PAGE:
The rise of extremism and terrorism presents a significant challenge for NU’s peacebuilding efforts. In addition to these challenges, NU faces several more obstacles in the form of growing conflicts over resources, political polarization, competition for influence with Muhammadiyah, Indonesia’s other large national Muslim organization, and resistance to change, to say nothing of the sheer complexity of many the world’s conflicts.
Despite this, NU has made significant progress in promoting peace and stability through peacebuilding initiatives in conflict-affected areas and religious diplomacy. The organization’s participation in the Religion 20 (R-20) network is one example of how its religious diplomacy looks in practice. The R-20 is a global network of religious leaders and organizations that promotes sustainable development and aims to address the root causes of conflict and poverty.
To further its peacebuilding efforts, NU should firstly continue to promote peace through religious diplomacy and advocate for religious freedom, particularly for minority religious communities in Indonesia and globally. Second, the organization should strengthen its partnerships with other religious and civil society organizations in Indonesia and worldwide in order to increase its impact. Finally, NU’s involvement in initiatives like the R-20 can reinforce the norms and identities it is trying to establish and create a more peaceful and cooperative global community.
NU has the potential to play a particularly constructive role in the resolution of the Rohingya refugee crisis involving Myanmar and Bangladesh. NU can mobilize its extensive network and peacebuilding experience to address the issue via the R-20 network. NU can also collaborate with political leaders, international organizations, civil society, and the media to find solutions to the humanitarian crisis. There are of course many challenges, such as the growth of extremism and terrorism within the refugee camps and a lack of political will among some regional governments to address the issue. Nevertheless, NU can leverage its influence, raise awareness, advocate for human rights, and engage in diplomacy to push the Rohingya crisis towards a solution.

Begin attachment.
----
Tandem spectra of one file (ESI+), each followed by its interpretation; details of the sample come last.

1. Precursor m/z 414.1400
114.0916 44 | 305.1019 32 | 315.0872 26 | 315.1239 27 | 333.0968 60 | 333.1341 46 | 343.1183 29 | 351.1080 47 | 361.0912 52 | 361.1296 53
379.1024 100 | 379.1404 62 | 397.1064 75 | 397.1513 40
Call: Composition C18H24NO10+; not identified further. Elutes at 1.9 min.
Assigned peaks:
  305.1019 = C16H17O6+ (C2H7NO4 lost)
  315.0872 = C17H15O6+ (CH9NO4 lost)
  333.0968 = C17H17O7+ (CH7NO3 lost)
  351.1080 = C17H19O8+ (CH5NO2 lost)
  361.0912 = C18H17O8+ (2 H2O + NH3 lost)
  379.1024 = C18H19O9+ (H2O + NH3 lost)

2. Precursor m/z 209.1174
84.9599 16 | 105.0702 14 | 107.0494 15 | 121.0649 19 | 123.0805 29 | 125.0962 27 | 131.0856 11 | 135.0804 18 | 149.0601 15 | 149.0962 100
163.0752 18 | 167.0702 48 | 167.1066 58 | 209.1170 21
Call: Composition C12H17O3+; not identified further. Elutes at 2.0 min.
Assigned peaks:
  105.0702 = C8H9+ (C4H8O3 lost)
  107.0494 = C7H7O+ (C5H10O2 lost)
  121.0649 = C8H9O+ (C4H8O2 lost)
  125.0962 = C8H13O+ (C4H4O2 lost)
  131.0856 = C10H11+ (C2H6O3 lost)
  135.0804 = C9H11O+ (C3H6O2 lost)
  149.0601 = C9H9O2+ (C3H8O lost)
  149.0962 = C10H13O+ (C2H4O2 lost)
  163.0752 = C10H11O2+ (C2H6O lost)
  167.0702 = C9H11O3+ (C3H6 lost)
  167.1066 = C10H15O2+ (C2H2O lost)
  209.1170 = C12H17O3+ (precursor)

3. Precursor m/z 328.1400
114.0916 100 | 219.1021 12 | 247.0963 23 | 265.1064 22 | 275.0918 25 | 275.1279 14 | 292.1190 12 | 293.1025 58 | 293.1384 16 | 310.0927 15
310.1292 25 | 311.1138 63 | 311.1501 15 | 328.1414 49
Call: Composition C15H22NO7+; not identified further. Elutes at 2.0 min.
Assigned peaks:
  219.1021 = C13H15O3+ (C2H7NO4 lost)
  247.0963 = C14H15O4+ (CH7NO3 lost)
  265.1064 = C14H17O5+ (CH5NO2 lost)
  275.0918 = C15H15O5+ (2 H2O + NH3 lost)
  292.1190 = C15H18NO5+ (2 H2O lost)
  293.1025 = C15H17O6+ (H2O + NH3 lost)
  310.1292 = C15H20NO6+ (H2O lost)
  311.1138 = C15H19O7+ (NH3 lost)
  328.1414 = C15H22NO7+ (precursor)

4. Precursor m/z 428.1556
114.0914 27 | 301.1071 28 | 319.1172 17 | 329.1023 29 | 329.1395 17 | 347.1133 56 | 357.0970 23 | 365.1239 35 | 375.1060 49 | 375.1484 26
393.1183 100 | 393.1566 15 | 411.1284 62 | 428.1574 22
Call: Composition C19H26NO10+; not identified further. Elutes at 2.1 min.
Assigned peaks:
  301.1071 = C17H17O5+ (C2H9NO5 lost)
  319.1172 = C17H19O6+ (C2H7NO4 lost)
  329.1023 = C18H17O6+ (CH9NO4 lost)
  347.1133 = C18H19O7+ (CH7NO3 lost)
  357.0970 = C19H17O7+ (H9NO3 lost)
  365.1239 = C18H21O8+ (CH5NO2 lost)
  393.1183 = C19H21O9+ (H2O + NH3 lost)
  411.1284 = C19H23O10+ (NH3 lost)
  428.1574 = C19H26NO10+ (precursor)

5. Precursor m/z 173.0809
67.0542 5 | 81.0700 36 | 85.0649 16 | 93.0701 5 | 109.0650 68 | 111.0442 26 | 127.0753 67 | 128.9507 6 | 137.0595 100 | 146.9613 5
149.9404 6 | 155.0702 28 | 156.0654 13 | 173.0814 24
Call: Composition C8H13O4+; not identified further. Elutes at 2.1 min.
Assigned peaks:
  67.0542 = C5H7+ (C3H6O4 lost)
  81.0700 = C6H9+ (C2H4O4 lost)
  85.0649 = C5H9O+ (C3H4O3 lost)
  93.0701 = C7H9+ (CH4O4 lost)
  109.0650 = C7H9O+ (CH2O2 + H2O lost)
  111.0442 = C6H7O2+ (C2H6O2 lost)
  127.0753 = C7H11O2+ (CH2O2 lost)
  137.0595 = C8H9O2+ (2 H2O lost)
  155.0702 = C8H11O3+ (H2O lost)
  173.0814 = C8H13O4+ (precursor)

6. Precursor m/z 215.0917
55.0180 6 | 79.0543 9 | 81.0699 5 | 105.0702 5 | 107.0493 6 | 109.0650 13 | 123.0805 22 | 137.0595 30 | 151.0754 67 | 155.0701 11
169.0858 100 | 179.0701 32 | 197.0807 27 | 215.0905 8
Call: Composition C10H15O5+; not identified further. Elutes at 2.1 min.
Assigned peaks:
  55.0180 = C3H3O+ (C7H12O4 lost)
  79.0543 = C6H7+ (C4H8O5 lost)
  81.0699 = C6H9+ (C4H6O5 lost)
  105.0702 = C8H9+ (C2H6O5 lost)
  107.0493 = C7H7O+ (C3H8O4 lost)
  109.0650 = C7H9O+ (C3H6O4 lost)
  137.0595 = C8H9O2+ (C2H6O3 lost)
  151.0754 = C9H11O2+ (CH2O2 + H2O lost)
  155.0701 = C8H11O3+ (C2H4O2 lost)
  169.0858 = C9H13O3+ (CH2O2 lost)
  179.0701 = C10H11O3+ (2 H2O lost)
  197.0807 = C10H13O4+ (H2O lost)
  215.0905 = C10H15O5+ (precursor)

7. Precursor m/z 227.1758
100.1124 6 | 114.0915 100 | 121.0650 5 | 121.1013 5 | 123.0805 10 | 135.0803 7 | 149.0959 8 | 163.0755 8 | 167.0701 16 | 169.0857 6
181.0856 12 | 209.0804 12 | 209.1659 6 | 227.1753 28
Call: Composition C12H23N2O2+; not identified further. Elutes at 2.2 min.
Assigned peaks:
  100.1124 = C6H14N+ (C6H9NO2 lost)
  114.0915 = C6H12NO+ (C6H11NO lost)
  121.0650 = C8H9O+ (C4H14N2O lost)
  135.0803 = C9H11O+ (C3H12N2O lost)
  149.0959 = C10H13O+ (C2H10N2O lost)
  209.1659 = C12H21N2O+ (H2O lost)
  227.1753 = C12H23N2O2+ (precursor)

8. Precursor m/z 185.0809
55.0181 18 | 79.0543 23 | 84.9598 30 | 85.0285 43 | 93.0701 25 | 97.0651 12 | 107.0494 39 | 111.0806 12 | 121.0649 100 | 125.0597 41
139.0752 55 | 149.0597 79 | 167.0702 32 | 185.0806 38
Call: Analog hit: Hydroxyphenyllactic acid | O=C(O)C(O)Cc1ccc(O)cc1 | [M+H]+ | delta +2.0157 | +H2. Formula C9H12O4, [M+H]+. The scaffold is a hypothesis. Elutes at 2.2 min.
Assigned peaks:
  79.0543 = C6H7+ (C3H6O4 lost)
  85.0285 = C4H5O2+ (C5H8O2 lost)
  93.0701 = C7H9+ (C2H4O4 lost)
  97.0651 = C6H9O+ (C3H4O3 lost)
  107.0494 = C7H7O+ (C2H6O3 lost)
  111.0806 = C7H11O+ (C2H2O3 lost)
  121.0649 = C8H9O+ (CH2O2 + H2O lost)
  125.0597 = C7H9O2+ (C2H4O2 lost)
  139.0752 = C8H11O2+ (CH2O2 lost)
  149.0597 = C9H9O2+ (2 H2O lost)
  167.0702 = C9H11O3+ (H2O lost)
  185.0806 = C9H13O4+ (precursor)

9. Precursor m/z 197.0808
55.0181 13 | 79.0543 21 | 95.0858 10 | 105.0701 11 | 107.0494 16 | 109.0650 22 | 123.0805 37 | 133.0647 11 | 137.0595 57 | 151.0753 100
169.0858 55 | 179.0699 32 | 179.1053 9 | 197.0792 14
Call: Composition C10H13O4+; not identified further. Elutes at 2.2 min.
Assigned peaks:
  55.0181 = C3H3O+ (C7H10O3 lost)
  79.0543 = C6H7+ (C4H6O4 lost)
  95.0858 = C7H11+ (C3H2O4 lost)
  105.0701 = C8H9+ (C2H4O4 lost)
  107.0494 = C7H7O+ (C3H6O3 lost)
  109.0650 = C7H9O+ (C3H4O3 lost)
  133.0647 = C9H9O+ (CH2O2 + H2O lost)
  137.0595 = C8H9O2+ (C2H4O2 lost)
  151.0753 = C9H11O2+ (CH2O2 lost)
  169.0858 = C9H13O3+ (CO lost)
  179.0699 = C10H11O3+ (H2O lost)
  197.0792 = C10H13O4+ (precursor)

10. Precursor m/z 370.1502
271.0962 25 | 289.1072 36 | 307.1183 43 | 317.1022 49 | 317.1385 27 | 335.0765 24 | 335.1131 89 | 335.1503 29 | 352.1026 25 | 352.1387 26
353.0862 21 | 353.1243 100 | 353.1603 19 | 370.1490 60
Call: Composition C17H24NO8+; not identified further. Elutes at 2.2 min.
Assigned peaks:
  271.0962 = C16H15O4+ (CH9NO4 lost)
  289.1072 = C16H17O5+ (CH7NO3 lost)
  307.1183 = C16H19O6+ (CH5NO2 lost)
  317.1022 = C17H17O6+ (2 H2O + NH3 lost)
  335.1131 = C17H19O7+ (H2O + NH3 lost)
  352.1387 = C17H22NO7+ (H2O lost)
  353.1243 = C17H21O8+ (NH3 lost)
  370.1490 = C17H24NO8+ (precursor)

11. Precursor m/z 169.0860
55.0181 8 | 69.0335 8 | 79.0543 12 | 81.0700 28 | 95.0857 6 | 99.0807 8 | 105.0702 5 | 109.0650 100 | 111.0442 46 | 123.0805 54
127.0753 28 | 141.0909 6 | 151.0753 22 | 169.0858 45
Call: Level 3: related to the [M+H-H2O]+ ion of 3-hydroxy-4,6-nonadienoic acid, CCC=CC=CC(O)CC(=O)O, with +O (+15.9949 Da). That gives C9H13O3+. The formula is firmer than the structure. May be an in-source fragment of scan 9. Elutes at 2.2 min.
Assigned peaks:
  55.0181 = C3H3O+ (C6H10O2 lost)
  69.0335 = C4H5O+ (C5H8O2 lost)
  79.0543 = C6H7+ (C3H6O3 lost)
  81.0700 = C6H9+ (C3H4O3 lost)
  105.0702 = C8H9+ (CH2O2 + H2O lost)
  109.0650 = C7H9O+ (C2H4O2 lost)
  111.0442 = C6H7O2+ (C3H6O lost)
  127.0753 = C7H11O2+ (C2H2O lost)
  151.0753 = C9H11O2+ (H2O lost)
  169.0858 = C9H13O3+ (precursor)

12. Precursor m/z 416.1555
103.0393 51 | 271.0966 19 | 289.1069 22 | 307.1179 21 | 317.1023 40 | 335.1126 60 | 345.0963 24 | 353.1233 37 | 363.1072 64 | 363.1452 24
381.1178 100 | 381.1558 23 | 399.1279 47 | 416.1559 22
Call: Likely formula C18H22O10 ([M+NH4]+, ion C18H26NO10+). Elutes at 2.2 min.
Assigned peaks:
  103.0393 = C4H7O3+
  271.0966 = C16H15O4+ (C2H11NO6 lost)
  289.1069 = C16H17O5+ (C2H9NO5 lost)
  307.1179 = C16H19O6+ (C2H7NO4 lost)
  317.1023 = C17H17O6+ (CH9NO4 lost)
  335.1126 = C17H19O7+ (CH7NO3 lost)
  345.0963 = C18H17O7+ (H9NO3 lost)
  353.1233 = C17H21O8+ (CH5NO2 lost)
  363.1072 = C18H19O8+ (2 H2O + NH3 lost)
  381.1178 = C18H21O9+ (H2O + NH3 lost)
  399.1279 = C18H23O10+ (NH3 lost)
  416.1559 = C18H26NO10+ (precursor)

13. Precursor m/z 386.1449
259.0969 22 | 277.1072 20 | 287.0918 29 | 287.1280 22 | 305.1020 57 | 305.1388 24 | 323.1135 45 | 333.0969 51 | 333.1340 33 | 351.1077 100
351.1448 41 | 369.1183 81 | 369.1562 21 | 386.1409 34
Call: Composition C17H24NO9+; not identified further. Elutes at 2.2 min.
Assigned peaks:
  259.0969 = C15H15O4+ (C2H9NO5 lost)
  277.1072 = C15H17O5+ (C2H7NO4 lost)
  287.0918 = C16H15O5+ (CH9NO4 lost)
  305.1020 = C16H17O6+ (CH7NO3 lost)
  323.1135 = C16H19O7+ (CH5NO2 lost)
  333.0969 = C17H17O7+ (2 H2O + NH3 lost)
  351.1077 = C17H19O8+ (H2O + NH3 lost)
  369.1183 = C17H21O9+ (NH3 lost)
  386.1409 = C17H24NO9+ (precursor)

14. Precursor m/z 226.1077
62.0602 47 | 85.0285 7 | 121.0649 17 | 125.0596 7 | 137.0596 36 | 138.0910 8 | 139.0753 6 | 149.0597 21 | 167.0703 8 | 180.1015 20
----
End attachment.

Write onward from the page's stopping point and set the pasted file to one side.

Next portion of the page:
By taking these phases, NU can contribute to building a more peaceful and harmonious Indonesia and set an example for other religious organizations. Religious diplomacy by organizations like NU can effectively promote peace and resolve conflicts in several ways, for instance, by bridging divides, building trust, promoting peaceful resolution of conflicts, and providing cultural and religious context.
However, it is important to note that the effectiveness of religious diplomacy can also be limited by factors such as a lack of resources, political polarization, and the complexity of conflicts. Nevertheless, the role of religious organizations in promoting peace and resolving conflicts should not be underestimated, and their contributions should be acknowledged and supported.
In conclusion, despite all of the aforementioned challenges, the NU is in a good position to continue to play an essential role in promoting peace and resolving conflicts in Southeast Asia and around the world.